Just amazed by the usability of Twenty eleven wordpress theme & extensibility of roots theme http://www.rootstheme.com Now in conflict. I want all twenty eleven features to use on extensive features of roots. Is it possible to add boilerplate and bootstrap to use with twenty eleven theme? How?
It seems like there are two questions here: "how do I include Boilerplate/Bootstrap in Twenty Eleven?" and "how should I choose between these two theming options?". I'll try to answer both:
Boilerplate/Bootstrap in Twenty Eleven
I'll start by saying this probably isn't a good idea. With that said, the easiest way would be to
After this point, you would need to begin modifying pieces inside of Twenty Eleven so they can take advantage of these two frameworks. How you would do this would depend entirely on what you were trying to build, and it's the sort of thing you would need to ask individual (and quite specific) questions about.
Basically, just adding Boilerplate and Bootstrap to Twenty Eleven won't do much. What will happen is that they'll override some CSS definitions and make Twenty Eleven look broken until you fix it (this is especially true if you include Boilerplate's CSS after the default Twenty Eleven
My guess is that, if you want to use Bootstrap, or you like the way Boilerplate resets things and provides best-practices, you're better off just making your own custom theme, or using Roots. If you just want to make Twenty Eleven easier to modify, you might want to look at including the pieces of Boilerplate/Bootstrap into your child theme's
Choosing between Twenty Eleven and Roots
The Twenty Eleven theme is a great showcase of WordPress' features, but it makes a lot of assumptions in the way its put together. As suggested in comments, you could just create a child theme of Twenty Eleven and start changing things (adding HTML5 Boilerplate pieces, for example), but this would require a good deal of work. The main problem with this idea is that Twenty Eleven is a complete visual as well as structural theme.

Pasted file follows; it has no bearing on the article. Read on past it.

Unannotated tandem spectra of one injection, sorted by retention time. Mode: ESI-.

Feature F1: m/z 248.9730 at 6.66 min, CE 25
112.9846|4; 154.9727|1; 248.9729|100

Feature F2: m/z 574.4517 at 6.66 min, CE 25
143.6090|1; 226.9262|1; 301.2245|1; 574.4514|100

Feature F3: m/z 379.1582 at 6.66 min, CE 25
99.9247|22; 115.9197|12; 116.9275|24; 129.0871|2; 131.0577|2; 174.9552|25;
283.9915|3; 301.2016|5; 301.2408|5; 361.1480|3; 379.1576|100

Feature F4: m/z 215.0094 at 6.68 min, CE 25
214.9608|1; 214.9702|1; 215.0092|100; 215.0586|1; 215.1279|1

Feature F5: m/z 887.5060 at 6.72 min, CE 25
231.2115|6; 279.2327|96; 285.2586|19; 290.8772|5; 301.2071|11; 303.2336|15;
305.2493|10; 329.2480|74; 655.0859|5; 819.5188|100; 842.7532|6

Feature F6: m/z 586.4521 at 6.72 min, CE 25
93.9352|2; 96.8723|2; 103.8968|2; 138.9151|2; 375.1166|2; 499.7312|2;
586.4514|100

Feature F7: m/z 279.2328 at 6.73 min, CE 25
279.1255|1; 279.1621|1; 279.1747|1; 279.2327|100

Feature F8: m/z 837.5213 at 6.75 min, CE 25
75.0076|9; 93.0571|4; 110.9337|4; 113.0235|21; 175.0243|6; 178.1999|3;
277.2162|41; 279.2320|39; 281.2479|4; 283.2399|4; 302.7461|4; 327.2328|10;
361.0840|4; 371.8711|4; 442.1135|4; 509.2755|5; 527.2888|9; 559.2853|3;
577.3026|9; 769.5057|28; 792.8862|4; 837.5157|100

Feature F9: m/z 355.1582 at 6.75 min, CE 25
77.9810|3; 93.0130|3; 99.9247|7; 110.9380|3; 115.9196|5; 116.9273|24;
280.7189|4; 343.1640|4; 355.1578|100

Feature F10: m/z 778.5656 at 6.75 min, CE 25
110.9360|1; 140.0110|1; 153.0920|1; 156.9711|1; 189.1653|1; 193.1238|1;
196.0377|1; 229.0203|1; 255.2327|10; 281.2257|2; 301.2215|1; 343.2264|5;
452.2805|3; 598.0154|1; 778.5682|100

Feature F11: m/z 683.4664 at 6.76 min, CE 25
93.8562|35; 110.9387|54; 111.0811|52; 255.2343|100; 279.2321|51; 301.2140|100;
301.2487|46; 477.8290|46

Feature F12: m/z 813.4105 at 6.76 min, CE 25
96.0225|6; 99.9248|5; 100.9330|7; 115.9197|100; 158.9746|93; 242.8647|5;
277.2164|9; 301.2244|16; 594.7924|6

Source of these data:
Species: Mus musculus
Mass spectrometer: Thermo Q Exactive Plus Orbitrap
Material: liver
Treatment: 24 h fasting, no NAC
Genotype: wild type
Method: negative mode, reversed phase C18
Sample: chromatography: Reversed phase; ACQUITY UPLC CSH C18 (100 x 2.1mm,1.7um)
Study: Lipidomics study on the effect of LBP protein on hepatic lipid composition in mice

Roots on the other hand is just a structural theme. It starts you off with a lot of the markup and WordPress functionality that you need, but doesn't make nearly as many assumptions about how you want your design to work. The gotcha here is that you might end up needing to re-implement functionality or styles that already exist in the Twenty Eleven.
At work we have our own base theme which is similar to, but less robust than, Roots. Partly, our theme is less robust on purpose. We don't want to use child themes because we don't want the style or structure of our custom designs changing out from under us in the case of an upgrade. I definitely prefer not to touch the themes included with WordPress and just build my own themes from as close to scratch as is feasible.
The bottom line? With Twenty Eleven you would need to design by changing design that already exists, and with Roots you would be building up from your own design. There's no right or wrong here, it's just a matter of preference.